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James Whitcomb Riley School 43 in the Butler-Tarkington neighborhood of Indianapolis has lived through the same story over and over again:
A new year with yet another principal. Test scores that need significant improvement. Community members who are desperate to help.
But after spending the past decade floundering, School 43 could finally see change with the start of this school year.
For the school’s latest principal, Crishell Sam, returning to School 43 feels like coming home. Sam began her Indianapolis Public Schools career here in 2006 — now, some of her former students are parents at the school.
Sam was tapped for the role in part by community members who participated in the principal selection process.
This year, the district also signed a memorandum of understanding with a community group that has long tried to support School 43, requiring routine meetings during which both parties discuss the school’s improvement plan, staffing changes, and budget.
Sam acknowledges that turnaround will require hard work, but she’s not fixated on the many leaders that came before her.
“We’re talking about student achievement,” she said. “And so for me it is about: Where are we at, at this point, and what do we need to do to be able to improve?”
Nonbinding MOU outlines regular community engagement
The MOU between the district and Midtown Indy, the local nonprofit that does community work in the midtown area of the city where School 43 is located, is legally nonbinding.
But it acknowledges the desire of both parties to work together to bring community resources to students. One main goal is to allow community members to “positively influence student achievement and assist IPS with the tough work of providing equitable educational opportunity,” the MOU states.
Midtown Indy will collaborate with community groups, including the network of community members who have routinely met to support School 43 — known now as the Community Partners of James Whitcomb Riley School 43, or “CP 43.”
Midtown will establish an education committee — which could include CP 43 members — to work with the district and school staff on academic performance, community relations, school operations and staffing, and “overall school health,” according to the MOU.
Community members will also provide input on the school’s budget and recommendations on school staffing and facility improvements. Midtown can also assist the district with obtaining grants to support the school.
Although not legally enforceable, the agreement summarizes the kind of input the CP 43 group of neighborhood churches, alumni, and community organizations have wanted to have for years.
School 43 has also already enjoyed years of support from neighborhood partners, including the Butler University College of Education, whose students help staff the library, and a journalism program launched by an alumna.
This year, a new community coordinator is welcoming those CP 43 members with open arms.
“We want to change the environment, make it a happy, wonderful utopia. I know people think that’s impossible, but we have a very positive staff, very positive principal,” Monica DeLaPaz, the school’s community coordinator, told members at a CP 43 meeting at the Martin Luther King Community Center in August. “We want you to always feel welcome to come into the building and work together.”
New principal wants data to dictate community resources
As Sam walked through the halls nearly one month into the school year, she stressed order among students as they transition to class.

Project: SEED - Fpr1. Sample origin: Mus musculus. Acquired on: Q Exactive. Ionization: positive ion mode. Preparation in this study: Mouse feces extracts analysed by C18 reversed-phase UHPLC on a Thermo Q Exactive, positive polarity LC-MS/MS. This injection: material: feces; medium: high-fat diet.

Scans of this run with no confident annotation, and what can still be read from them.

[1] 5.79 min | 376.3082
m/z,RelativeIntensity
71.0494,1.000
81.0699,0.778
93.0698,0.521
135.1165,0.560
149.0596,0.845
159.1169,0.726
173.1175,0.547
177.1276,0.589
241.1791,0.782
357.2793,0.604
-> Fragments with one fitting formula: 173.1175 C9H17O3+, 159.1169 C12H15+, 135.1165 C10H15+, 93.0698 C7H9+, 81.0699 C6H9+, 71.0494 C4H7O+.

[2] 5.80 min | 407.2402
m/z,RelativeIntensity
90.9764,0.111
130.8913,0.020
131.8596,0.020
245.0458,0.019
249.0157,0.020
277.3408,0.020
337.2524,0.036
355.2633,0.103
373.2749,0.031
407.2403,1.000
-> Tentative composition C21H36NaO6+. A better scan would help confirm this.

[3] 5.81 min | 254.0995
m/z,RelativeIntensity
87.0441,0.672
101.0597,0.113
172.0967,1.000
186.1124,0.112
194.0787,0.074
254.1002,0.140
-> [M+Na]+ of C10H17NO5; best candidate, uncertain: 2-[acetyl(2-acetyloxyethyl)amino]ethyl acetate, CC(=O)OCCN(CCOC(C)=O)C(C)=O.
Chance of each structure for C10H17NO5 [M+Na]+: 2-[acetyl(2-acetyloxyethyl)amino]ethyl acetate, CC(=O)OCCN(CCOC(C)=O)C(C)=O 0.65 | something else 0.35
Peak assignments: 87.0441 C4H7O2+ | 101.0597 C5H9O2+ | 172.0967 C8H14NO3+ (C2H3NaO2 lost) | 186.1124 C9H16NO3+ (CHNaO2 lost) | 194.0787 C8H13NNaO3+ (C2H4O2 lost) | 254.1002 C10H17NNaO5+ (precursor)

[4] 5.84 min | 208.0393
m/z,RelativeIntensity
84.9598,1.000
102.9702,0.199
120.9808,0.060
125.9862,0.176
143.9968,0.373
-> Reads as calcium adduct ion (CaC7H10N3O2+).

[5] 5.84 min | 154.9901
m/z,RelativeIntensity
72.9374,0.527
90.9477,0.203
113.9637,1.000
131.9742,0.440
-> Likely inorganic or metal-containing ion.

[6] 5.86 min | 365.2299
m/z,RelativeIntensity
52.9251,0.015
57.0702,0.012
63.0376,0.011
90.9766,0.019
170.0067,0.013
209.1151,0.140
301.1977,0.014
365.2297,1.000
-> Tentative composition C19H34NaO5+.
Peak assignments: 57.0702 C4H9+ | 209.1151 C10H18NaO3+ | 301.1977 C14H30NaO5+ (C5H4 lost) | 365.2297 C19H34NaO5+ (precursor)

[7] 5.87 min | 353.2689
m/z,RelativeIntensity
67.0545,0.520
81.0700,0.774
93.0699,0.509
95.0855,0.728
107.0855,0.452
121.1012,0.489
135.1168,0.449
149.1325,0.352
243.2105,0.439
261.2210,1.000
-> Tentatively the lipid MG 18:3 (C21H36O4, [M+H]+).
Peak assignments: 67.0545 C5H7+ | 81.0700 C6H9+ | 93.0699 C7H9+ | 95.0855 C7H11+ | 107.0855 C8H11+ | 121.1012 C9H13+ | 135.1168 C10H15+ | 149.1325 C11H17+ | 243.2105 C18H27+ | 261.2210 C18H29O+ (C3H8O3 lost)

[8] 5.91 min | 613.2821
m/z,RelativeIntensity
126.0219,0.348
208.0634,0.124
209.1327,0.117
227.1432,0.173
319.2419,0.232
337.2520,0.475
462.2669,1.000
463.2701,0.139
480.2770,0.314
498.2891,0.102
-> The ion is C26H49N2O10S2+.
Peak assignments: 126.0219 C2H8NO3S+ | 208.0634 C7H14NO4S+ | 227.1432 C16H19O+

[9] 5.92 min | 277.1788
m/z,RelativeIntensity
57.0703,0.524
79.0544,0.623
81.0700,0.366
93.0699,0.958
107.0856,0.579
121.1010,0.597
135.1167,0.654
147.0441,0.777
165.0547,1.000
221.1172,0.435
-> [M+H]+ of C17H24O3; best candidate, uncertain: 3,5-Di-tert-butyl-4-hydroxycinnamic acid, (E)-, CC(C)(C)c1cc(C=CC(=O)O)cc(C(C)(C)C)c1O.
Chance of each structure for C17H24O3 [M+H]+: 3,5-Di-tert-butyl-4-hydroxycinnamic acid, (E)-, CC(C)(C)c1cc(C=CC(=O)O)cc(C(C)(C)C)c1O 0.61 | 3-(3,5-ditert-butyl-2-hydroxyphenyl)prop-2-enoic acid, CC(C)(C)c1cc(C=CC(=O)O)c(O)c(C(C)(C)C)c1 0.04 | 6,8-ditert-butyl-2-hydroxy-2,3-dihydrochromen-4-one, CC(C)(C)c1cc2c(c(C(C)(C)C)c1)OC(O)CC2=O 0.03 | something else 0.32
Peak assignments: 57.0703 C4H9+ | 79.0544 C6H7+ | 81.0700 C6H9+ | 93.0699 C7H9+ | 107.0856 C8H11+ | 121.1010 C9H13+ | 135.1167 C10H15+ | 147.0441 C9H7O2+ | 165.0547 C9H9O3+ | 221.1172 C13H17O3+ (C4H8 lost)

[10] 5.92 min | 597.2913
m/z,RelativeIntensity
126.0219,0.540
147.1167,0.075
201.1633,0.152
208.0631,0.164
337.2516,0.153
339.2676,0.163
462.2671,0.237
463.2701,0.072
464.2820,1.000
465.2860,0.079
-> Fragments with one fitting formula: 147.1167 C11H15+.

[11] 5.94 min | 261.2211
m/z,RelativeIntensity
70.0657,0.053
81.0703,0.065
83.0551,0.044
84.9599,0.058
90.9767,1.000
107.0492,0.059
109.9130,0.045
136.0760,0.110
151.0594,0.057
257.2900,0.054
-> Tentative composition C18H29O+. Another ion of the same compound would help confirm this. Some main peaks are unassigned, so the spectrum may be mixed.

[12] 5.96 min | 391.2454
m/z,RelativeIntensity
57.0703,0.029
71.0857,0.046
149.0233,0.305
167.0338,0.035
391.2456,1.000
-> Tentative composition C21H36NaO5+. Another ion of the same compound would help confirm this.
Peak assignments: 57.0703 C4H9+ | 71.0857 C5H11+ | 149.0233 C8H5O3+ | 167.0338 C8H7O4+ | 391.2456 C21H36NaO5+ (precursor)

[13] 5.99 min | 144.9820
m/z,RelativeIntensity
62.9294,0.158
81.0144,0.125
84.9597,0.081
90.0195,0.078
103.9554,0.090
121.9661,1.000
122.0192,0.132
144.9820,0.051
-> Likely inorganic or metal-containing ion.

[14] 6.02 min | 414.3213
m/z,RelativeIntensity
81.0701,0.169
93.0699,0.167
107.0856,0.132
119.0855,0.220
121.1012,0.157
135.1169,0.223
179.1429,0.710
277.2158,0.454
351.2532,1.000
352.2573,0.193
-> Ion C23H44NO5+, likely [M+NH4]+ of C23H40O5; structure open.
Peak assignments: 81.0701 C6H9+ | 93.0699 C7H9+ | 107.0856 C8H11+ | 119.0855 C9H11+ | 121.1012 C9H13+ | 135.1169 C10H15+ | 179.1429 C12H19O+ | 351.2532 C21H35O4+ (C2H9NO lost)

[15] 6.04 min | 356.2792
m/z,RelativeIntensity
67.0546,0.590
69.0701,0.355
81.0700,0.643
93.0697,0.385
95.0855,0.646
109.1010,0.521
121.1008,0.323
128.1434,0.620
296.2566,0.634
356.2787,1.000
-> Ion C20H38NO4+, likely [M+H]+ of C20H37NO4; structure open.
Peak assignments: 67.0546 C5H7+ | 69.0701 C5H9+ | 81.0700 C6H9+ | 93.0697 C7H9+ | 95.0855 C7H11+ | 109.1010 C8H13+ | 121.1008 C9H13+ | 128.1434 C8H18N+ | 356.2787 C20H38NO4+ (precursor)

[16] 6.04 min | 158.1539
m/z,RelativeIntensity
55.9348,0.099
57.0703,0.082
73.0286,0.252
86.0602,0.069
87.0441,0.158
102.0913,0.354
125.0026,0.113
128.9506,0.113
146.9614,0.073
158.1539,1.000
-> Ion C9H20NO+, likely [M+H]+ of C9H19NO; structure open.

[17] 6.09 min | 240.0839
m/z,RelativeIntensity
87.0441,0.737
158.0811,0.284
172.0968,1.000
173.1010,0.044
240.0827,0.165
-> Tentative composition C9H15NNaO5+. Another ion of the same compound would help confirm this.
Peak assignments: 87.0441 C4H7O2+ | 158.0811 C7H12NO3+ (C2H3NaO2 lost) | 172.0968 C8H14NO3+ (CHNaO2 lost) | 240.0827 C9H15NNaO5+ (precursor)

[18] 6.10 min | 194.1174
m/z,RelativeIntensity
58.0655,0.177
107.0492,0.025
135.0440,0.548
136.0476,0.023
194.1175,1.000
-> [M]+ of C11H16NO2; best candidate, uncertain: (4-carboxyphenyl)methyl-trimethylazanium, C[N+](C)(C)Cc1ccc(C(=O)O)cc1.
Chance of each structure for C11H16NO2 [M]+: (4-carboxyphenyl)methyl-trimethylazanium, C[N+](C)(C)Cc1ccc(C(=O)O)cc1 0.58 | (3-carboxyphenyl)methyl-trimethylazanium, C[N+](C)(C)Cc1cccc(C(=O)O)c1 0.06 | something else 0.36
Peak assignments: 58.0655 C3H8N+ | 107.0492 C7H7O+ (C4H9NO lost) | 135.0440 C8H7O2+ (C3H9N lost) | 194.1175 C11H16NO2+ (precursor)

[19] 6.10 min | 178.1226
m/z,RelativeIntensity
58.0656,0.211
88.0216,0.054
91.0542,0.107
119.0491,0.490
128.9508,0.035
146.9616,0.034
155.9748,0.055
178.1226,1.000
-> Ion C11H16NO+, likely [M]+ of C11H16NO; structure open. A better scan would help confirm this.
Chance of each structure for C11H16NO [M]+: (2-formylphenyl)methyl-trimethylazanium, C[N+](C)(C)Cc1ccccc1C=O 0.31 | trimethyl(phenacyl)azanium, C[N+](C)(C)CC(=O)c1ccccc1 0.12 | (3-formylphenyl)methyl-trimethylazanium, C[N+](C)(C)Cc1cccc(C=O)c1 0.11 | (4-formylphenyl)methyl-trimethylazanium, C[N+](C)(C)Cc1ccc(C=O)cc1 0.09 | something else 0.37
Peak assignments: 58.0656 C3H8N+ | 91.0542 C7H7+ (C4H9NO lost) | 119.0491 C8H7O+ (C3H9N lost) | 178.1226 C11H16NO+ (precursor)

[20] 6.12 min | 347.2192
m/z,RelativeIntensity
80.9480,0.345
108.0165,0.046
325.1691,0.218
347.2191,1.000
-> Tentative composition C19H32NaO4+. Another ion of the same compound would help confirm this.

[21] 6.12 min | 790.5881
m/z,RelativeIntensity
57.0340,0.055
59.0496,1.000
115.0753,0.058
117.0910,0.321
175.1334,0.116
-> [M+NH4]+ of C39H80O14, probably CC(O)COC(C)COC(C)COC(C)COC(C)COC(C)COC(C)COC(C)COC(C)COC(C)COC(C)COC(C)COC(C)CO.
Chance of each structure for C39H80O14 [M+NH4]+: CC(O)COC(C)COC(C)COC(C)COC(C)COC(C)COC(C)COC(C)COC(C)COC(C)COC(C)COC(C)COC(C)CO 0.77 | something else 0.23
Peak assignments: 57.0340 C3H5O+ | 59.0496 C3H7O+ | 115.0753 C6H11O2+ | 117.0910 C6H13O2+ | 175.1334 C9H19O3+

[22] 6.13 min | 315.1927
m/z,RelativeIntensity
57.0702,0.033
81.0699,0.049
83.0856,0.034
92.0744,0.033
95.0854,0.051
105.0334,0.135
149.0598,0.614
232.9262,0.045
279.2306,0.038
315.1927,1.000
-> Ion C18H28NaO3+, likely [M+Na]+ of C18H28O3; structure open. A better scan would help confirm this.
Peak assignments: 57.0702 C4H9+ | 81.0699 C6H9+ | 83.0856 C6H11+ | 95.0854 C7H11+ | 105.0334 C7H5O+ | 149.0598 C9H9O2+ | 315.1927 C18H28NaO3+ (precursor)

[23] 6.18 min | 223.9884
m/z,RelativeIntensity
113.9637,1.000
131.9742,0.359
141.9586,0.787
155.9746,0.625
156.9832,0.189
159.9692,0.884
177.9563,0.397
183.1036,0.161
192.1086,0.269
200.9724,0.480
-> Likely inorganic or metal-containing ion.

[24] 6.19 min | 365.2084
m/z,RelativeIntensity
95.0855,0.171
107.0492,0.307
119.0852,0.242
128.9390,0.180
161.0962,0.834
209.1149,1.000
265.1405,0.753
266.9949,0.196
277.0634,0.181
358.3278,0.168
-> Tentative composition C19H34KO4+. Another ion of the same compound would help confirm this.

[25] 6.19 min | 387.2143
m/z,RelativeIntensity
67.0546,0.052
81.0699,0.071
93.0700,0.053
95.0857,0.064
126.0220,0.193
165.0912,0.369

Everyone walks in a straight line, on the right side of the hallway — and Sam makes sure students are moving in an organized way between classes.
“I want to provide as much consistency as I can for students,” she said. “And I also want to create a space of trust.”
Still, Sam has a daunting task ahead of her as she works to turn the school around. Scores from state tests remained largely flat from 2022 to 2023, with just 2.3% of students proficient in the ILEARN administered in grades 3-8 and 35% of third graders passing the IREAD test.
“It’s work that has to be done for students, because our students deserve the best,” she said. “I don’t have any plans of not being here. And if I’m here, I’m doing my work.”
And when the school transforms from a K-8 school to a Pre-K-5 visual and performing arts school next year — part of the district’s Rebuilding Stronger reorganization — even more work will need to be done.
Sam started almost completely fresh this year, hiring about 90% of the staff — some of whom she brought over from Arsenal Tech High School during her time as interim principal there.
As of the end of August, the school had four staff vacancies in first, fourth, and sixth grades, and an open position for English language learner students.
Sam hopes to organize the community support from CP 43 and the midtown area based on where it’s most needed, analyzing student data to make sure community partners are doing meaningful work.
“We have great things that they are affording us,” she said. “Now we have to make sure that we channel them as far as helping us.”
Community members, at least, seem ready and willing to help. And some can already tell that this school year will be different.
“We’ve been sitting in this committee talking about 43 for years now, and I want to publicly say, it really has changed,” Sheila Long, a teacher at the school and member of CP 43, said at the group’s meeting in August. “I can’t believe — I walk the hallways and I can hear a mouse run across. It’s calm, it’s orderly, it’s quiet leaning. There’s a lot of engagement, learning, and a lot of support.”
The committee broke into applause. Sam broke into tears.
Amelia Pak-Harvey covers Indianapolis and Lawrence Township schools for Chalkbeat Indiana. Contact Amelia at email@example.com.